Fraud in the industry reared its ugly head again this past week when a pair of new cases came to light.
On July 25, a life insurance agent was charged with mail fraud, money laundering and asset forfeiture by the U.S. Attorney’s Office in Baton Rouge, La., for his alleged role in devising a scheme to defraud New York Life and Lincoln Financial by receiving commission payments for selling life insurance policies based on false statements and representations.
Timothy R. Schlatre, 34, of Denham Springs, La., allegedly conspired, through March 2011, with six other individuals to submit false information to the companies regarding the six applicants’ net worth and annual income. Policies were issued, leading to substantial fraudulent commission payments to Schlatre. Because the policy values were so large, Schlatre allegedly provided the premium payments on behalf of the applicants, which constitutes rebating, a practice also prohibited by state law and by both insurance companies.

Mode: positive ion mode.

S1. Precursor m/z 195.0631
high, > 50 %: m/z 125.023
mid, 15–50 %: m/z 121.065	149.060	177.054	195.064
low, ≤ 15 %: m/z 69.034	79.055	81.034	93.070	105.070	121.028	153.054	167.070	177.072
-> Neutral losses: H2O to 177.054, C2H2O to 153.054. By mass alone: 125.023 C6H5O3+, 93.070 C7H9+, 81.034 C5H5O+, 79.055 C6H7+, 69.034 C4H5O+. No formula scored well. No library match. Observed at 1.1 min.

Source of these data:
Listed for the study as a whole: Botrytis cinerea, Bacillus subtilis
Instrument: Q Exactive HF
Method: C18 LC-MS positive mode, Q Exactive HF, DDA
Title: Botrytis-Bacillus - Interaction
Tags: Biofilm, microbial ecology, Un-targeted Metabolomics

The U.S. Attorney’s Office wrote in the bill of information about the case that Schlatre defrauded New York Life and Lincoln Financial into issuing life insurance policies in excess of $100 million, resulting in commissions in excess of hundreds of thousands of dollars.
Schlatre faces a maximum sentence of 30 years in prison and fines of up to $500,000 or twice the gross gain or loss from the offense, whichever is larger.
On July 27, two Minneapolis women pleaded guilty to stealing more than $1.6 million from ING, where they were employed, according to documents filed in U.S. District Court in Minneapolis.
Angela Patrice Madison, 41, and Tracy Dione Jackson, 42, face up to 20 years in prison and fines of $250,000. As a policy plan coordinator for the employee benefits team, Madison admitted in a pleadings document that she was personally responsible for stealing about $1.1 million while handling requests from ING clients who sought to obtain loans or surrender their life insurance policies. She generated false statements in the names of various people, including Jackson, who cashed the checks and split the proceeds with Madison, court documents show.
According to a Minneapolis Star Tribune report, the 9-year scheme came to light after an anonymous tip to bank officials.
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